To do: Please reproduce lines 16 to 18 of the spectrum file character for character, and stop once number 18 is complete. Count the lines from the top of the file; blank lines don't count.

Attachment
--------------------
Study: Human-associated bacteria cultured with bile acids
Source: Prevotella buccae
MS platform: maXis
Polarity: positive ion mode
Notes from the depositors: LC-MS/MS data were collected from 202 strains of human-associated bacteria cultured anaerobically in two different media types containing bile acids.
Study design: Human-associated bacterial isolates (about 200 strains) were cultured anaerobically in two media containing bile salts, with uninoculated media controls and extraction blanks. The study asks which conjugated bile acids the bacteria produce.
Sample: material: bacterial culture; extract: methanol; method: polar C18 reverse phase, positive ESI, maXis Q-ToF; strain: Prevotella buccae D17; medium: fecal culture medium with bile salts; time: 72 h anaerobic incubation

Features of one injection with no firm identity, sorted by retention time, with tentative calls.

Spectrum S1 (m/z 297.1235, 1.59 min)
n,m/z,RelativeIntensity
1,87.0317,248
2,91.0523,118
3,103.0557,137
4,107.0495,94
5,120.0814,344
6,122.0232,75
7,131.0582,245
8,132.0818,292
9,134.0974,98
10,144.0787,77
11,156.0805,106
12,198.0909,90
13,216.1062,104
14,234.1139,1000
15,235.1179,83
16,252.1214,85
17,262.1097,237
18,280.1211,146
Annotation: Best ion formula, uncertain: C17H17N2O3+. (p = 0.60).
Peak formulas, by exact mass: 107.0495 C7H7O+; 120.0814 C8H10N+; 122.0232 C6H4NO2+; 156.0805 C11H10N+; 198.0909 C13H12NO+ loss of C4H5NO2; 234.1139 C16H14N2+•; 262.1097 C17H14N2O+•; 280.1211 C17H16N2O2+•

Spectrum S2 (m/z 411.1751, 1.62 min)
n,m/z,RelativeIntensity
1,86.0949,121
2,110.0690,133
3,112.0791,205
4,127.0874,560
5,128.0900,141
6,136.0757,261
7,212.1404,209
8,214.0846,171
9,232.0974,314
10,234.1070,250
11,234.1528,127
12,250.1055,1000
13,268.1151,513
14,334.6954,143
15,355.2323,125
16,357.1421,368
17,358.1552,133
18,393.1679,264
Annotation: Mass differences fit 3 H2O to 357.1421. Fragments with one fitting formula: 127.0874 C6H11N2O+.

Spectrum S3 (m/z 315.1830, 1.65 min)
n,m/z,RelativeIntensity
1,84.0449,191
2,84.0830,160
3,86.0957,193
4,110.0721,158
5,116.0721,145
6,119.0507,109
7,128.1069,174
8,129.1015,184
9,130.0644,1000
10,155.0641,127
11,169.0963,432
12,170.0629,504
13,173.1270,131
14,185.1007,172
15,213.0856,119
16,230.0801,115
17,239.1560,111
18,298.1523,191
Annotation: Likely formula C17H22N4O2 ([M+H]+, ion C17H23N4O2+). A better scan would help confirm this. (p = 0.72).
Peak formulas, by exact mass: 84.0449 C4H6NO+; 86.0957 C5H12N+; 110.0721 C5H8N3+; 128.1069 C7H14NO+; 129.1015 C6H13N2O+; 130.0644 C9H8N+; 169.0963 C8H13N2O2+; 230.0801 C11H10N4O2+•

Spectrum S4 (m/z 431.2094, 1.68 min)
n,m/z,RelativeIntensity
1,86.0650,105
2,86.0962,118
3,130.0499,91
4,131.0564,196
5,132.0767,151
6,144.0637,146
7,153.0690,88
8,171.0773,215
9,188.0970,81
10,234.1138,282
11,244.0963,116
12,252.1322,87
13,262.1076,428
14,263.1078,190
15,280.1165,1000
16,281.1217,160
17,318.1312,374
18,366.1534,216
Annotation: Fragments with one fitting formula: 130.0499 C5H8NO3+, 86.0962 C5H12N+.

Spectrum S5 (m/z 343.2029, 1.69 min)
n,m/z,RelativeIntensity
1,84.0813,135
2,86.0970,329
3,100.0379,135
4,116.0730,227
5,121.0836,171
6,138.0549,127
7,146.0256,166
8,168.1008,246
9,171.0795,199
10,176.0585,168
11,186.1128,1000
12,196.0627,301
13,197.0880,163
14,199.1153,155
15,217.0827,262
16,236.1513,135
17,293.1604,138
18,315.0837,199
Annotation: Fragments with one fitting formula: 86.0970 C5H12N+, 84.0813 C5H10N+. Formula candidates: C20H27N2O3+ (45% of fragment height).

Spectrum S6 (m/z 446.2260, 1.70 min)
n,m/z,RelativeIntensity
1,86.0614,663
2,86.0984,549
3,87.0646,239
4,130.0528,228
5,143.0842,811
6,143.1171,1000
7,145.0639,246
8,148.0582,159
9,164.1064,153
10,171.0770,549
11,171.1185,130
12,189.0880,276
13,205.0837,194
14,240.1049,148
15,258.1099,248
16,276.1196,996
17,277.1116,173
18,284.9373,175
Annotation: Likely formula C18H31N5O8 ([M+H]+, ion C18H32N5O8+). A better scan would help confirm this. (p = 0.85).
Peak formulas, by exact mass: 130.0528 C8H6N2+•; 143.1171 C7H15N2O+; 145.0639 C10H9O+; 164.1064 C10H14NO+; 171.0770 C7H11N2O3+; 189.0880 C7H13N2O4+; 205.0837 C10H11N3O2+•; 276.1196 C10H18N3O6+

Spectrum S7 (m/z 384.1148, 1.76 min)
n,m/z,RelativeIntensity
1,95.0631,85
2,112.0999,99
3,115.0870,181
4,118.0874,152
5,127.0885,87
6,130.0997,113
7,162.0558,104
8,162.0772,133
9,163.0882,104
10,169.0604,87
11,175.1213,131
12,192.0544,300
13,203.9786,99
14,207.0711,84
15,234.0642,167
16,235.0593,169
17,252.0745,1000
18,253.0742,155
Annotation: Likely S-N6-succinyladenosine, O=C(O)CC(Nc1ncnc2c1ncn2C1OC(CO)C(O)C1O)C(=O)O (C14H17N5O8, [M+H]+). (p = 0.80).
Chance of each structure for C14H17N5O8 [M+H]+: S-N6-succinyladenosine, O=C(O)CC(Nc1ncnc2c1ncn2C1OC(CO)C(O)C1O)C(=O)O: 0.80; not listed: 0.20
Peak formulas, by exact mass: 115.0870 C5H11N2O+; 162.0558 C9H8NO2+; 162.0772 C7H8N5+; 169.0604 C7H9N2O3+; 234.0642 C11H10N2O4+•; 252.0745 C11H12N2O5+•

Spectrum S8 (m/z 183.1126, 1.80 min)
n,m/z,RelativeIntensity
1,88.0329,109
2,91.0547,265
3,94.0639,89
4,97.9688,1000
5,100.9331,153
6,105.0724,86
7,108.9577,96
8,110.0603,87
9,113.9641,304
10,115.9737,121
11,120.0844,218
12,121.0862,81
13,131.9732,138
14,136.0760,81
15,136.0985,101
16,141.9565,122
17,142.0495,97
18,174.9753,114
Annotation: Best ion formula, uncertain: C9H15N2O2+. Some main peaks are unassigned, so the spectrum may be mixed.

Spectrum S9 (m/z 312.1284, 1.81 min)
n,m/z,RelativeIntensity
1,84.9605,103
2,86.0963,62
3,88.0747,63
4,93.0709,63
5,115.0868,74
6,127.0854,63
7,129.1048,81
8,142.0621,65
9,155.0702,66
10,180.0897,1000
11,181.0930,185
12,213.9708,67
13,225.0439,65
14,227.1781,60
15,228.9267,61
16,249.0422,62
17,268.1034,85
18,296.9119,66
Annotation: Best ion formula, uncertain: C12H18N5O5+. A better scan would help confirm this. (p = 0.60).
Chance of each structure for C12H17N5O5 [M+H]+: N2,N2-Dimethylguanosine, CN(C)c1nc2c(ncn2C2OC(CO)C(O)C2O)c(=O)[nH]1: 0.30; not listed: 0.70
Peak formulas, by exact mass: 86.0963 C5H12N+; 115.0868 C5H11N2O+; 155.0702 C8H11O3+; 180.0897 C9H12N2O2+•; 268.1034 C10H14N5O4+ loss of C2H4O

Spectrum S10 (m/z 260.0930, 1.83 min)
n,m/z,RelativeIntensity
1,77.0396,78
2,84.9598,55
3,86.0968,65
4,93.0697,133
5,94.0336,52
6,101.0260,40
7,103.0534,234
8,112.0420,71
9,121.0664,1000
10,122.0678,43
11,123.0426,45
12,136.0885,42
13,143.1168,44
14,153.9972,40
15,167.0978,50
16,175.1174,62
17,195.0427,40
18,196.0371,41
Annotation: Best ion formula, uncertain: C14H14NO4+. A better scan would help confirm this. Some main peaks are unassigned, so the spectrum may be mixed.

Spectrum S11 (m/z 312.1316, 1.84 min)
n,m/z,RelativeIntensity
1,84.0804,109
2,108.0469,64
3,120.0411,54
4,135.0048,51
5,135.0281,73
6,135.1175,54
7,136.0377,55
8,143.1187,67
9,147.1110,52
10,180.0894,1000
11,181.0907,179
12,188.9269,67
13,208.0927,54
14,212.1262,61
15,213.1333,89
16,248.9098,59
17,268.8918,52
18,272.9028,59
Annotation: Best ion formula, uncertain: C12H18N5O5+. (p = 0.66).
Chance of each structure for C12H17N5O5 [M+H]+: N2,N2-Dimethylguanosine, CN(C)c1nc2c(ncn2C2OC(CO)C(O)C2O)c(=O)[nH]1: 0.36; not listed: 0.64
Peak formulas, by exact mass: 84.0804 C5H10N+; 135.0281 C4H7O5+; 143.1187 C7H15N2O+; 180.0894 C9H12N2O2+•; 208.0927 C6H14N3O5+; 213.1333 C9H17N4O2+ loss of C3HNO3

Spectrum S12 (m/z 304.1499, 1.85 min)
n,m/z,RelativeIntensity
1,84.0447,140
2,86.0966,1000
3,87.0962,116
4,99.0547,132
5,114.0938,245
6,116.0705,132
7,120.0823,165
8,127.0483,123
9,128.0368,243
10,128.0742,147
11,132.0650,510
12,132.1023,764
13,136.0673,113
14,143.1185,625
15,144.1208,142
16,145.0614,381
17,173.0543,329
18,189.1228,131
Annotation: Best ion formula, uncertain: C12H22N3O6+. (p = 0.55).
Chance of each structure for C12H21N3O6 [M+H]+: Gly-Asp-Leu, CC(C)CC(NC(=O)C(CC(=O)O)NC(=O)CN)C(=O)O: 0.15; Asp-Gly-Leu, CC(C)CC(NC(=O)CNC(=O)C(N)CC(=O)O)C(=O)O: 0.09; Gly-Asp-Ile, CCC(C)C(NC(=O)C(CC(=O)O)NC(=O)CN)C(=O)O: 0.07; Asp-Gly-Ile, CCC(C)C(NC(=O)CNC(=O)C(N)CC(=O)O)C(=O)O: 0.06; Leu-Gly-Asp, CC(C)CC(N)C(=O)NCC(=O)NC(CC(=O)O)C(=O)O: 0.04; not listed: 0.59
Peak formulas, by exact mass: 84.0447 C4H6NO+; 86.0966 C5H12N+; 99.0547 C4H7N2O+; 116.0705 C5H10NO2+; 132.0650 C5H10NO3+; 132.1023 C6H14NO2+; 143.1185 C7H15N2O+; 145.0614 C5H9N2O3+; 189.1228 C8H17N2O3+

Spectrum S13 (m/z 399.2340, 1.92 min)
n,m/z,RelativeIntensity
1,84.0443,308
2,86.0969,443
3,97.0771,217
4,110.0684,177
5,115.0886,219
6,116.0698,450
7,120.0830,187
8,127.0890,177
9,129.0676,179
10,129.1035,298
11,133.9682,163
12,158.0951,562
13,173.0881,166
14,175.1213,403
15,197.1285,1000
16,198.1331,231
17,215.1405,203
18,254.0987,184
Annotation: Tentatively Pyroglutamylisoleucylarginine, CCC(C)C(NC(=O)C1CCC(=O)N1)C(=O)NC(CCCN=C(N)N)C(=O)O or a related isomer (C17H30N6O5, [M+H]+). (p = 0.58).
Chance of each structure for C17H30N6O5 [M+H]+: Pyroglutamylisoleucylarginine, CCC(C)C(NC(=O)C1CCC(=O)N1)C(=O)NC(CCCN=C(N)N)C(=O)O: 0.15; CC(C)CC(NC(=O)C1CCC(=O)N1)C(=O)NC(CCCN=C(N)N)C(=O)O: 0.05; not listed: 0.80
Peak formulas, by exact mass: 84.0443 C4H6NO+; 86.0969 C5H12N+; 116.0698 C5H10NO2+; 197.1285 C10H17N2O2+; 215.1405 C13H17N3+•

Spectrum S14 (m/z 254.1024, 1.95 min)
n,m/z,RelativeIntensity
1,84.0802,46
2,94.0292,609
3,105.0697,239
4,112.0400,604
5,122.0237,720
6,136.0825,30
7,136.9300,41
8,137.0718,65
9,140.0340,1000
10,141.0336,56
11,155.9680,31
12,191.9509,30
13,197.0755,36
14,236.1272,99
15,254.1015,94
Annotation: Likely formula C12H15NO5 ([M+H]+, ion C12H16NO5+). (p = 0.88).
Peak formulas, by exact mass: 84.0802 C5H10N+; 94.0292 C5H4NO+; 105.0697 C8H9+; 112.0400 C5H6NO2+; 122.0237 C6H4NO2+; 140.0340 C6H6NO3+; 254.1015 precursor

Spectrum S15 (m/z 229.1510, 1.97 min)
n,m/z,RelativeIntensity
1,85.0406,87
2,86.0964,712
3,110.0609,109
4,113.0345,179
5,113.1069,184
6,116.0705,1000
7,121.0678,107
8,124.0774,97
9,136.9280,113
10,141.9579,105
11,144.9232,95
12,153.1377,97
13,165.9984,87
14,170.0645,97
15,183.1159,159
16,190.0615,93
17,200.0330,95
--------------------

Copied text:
6,122.0232,75
7,131.0582,245
8,132.0818,292